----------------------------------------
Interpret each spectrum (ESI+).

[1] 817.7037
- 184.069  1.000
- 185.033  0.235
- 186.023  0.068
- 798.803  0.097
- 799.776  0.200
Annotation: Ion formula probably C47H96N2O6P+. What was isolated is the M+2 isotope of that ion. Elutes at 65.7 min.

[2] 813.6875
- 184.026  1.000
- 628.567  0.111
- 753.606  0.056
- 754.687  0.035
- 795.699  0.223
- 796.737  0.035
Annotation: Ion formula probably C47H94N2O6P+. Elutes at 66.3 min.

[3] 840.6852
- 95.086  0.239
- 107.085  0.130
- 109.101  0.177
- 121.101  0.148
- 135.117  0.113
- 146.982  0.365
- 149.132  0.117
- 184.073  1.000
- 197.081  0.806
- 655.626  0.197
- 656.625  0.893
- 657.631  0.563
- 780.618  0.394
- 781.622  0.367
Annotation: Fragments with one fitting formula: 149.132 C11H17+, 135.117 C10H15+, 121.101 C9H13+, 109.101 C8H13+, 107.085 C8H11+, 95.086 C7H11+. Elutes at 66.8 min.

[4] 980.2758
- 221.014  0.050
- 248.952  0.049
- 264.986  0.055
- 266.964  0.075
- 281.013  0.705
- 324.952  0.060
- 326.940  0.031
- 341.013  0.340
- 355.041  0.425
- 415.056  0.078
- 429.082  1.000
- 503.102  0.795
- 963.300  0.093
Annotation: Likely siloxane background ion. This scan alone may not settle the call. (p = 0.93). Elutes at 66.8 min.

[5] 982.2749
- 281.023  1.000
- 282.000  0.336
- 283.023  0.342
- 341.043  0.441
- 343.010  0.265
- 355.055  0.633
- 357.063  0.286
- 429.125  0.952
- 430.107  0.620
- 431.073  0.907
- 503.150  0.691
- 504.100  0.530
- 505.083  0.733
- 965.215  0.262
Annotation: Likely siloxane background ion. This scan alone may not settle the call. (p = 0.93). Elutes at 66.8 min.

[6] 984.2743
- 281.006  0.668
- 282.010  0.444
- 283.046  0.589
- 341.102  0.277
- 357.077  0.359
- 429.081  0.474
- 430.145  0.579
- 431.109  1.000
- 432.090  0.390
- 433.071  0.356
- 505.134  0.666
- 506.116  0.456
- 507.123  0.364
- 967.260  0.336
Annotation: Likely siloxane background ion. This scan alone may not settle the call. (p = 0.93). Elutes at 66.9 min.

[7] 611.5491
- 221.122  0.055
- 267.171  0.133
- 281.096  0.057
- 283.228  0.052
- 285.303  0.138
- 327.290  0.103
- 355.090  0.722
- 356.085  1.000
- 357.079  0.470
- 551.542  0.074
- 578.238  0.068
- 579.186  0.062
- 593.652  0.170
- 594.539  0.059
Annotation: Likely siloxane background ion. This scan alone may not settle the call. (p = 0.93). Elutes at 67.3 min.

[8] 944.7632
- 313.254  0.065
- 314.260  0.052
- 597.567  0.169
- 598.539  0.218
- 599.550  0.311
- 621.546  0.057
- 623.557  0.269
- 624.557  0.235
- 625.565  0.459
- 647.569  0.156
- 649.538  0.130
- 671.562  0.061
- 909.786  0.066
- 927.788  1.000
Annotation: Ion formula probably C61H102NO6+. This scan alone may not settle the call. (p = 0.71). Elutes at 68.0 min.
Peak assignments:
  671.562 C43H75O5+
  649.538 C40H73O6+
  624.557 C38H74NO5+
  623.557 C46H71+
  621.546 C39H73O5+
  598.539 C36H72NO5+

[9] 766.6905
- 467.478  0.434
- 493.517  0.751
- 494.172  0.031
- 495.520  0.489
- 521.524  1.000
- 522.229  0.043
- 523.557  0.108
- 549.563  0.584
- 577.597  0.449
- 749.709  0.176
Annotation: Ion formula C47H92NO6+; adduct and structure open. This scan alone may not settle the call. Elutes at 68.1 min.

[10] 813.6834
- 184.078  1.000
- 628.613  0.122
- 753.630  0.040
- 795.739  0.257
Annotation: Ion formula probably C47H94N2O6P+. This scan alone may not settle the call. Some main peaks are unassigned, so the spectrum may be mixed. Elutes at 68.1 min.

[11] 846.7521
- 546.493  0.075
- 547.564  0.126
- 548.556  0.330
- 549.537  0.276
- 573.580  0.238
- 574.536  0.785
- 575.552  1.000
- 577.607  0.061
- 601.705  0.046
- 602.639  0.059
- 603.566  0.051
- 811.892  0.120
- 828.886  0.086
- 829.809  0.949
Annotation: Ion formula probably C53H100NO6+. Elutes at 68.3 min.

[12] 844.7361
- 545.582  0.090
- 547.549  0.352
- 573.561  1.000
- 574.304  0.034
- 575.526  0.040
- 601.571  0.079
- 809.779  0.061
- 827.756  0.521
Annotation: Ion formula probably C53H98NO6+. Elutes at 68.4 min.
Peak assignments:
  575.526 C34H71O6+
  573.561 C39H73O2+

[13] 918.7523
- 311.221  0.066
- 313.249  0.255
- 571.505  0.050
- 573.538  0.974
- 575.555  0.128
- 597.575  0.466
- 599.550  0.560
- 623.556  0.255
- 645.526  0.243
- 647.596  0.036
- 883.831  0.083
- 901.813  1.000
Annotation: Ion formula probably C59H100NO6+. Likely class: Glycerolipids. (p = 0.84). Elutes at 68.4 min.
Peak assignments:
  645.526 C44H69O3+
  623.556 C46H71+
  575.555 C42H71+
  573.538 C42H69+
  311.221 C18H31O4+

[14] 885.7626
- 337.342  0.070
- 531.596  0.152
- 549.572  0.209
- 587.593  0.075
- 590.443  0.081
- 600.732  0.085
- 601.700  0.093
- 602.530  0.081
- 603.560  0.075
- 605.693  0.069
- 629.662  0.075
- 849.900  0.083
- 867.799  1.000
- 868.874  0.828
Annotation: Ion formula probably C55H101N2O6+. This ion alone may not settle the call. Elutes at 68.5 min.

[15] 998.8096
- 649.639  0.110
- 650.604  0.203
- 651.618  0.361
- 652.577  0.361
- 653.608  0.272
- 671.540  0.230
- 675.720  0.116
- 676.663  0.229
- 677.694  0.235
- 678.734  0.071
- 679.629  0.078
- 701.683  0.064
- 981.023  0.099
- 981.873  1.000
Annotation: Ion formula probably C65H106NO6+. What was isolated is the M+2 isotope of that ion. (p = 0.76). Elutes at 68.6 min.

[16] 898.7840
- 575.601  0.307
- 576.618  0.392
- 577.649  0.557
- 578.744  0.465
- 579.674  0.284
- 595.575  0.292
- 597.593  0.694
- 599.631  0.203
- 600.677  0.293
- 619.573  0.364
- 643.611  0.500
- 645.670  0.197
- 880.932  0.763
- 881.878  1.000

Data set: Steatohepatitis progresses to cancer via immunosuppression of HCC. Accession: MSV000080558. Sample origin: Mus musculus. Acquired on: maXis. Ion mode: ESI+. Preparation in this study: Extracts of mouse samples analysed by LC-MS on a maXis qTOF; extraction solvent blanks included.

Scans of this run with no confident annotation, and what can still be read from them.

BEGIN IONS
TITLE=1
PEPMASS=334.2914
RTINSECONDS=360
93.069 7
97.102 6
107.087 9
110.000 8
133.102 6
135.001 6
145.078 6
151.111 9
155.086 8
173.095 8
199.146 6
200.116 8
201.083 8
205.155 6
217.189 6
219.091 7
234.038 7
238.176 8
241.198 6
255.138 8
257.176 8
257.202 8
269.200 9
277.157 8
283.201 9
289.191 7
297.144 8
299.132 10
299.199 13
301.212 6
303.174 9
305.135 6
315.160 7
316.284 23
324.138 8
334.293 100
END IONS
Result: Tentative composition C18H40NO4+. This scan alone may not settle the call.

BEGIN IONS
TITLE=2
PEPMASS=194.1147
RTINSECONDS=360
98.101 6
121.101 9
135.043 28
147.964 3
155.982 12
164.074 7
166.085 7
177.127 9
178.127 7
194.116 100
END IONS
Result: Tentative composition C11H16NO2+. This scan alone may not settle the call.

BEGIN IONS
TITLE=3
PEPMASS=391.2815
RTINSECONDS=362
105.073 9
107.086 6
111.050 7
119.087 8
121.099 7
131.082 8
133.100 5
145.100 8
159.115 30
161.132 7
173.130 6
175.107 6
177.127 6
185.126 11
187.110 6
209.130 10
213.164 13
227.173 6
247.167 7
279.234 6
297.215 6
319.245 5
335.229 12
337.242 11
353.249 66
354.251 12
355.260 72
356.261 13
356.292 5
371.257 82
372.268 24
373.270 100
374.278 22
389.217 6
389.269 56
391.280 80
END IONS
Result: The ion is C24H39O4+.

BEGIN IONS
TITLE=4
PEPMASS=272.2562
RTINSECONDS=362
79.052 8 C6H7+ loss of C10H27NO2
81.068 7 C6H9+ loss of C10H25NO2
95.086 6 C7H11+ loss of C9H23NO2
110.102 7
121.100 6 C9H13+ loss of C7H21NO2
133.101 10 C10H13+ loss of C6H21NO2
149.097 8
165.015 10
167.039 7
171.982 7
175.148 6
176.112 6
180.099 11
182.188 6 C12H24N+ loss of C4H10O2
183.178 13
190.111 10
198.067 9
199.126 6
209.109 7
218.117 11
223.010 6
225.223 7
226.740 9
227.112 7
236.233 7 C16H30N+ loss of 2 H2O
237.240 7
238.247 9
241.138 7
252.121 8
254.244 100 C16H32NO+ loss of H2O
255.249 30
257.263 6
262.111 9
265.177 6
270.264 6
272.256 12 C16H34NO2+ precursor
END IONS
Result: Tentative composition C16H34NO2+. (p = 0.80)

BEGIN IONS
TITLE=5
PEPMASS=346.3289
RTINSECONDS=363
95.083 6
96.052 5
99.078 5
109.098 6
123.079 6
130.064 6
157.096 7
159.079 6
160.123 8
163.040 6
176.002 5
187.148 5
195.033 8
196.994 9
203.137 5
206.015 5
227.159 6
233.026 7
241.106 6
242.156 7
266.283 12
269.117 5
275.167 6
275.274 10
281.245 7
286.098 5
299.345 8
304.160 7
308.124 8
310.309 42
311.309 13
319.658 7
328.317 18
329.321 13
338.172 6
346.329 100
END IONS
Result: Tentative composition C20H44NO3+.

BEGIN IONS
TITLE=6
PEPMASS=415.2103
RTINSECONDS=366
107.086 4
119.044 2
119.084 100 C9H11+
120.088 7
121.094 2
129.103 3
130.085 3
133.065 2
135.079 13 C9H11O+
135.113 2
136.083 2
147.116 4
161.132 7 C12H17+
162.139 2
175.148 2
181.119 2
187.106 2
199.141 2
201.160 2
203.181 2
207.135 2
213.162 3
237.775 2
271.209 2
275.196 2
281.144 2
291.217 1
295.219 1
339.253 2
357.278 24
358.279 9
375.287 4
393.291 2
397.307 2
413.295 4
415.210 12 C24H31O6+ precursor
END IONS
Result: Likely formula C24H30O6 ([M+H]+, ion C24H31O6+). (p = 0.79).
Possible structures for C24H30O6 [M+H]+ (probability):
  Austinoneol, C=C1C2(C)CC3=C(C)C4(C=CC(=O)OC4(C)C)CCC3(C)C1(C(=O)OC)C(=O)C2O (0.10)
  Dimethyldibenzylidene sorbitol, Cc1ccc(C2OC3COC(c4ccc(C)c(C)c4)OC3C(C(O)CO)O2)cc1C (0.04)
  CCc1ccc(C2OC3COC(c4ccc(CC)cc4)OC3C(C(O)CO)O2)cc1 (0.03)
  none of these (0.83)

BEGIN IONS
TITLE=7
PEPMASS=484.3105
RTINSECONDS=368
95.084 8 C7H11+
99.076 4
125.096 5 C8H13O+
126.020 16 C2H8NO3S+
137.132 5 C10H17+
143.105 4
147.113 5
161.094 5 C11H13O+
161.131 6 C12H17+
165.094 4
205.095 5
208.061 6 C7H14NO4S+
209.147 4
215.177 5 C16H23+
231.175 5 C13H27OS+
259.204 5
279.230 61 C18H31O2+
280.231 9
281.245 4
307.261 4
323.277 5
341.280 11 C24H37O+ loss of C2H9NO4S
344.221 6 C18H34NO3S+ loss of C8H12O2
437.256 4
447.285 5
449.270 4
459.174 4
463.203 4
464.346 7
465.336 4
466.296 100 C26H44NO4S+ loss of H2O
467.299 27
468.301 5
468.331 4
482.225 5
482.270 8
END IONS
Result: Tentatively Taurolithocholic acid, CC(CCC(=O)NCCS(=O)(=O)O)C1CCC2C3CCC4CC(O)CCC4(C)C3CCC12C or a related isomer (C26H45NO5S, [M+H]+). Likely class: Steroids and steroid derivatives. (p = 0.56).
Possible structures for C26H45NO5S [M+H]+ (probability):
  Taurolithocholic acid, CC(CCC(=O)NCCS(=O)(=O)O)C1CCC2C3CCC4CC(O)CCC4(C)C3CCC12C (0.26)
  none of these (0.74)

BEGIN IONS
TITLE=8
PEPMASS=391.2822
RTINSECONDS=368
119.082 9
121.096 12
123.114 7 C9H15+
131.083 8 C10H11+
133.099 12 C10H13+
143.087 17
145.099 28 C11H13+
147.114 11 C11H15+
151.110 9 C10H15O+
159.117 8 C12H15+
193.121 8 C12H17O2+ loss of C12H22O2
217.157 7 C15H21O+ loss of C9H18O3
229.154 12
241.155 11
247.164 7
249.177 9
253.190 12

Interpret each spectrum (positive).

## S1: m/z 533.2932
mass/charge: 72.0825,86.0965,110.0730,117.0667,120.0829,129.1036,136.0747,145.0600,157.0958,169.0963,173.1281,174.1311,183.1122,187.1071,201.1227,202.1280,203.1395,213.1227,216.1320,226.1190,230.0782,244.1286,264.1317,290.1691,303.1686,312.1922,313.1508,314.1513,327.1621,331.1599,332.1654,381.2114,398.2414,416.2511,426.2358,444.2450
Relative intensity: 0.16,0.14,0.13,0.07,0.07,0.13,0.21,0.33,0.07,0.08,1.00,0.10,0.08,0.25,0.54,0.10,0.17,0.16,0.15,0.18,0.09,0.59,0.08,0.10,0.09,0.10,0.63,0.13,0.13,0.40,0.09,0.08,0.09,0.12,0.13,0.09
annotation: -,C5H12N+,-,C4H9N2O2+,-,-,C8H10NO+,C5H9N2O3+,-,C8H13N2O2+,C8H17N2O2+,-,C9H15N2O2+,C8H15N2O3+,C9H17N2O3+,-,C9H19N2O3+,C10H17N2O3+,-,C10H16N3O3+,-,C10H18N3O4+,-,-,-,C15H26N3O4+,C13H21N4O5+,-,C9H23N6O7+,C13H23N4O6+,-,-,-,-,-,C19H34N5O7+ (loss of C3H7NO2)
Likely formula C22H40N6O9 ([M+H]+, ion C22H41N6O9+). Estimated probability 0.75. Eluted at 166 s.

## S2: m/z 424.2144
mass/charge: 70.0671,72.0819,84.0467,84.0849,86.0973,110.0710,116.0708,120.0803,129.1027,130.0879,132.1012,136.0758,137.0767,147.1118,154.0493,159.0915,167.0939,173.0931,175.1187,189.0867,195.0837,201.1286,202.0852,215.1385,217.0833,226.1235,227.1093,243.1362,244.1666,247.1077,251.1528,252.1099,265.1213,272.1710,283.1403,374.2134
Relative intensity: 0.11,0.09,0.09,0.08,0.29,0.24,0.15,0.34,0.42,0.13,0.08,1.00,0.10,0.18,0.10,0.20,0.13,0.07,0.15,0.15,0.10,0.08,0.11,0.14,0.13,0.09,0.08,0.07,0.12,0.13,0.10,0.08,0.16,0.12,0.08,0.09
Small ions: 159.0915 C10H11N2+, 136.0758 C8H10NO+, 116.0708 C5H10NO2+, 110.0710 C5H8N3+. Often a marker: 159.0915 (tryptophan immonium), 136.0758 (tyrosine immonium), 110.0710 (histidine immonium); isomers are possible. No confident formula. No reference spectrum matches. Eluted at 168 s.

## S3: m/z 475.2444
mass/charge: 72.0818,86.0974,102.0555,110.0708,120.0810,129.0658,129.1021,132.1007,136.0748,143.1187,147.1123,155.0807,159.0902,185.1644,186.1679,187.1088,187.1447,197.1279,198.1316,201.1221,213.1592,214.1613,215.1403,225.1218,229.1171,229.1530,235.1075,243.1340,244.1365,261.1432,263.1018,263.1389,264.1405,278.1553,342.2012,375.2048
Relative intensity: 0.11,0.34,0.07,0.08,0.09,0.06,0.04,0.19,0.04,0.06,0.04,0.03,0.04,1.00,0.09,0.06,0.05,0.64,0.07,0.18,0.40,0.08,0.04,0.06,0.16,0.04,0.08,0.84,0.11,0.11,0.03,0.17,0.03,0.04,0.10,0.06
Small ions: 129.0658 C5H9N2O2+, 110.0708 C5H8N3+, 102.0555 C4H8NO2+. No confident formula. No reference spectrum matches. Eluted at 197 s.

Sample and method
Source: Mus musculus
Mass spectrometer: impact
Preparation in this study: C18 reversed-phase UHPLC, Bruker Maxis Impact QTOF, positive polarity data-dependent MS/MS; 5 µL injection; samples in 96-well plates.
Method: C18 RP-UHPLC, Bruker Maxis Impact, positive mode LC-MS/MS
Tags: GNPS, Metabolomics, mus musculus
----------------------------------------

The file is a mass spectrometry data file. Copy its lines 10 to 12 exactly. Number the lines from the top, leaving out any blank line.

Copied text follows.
- 184.026  1.000
- 628.567  0.111
- 753.606  0.056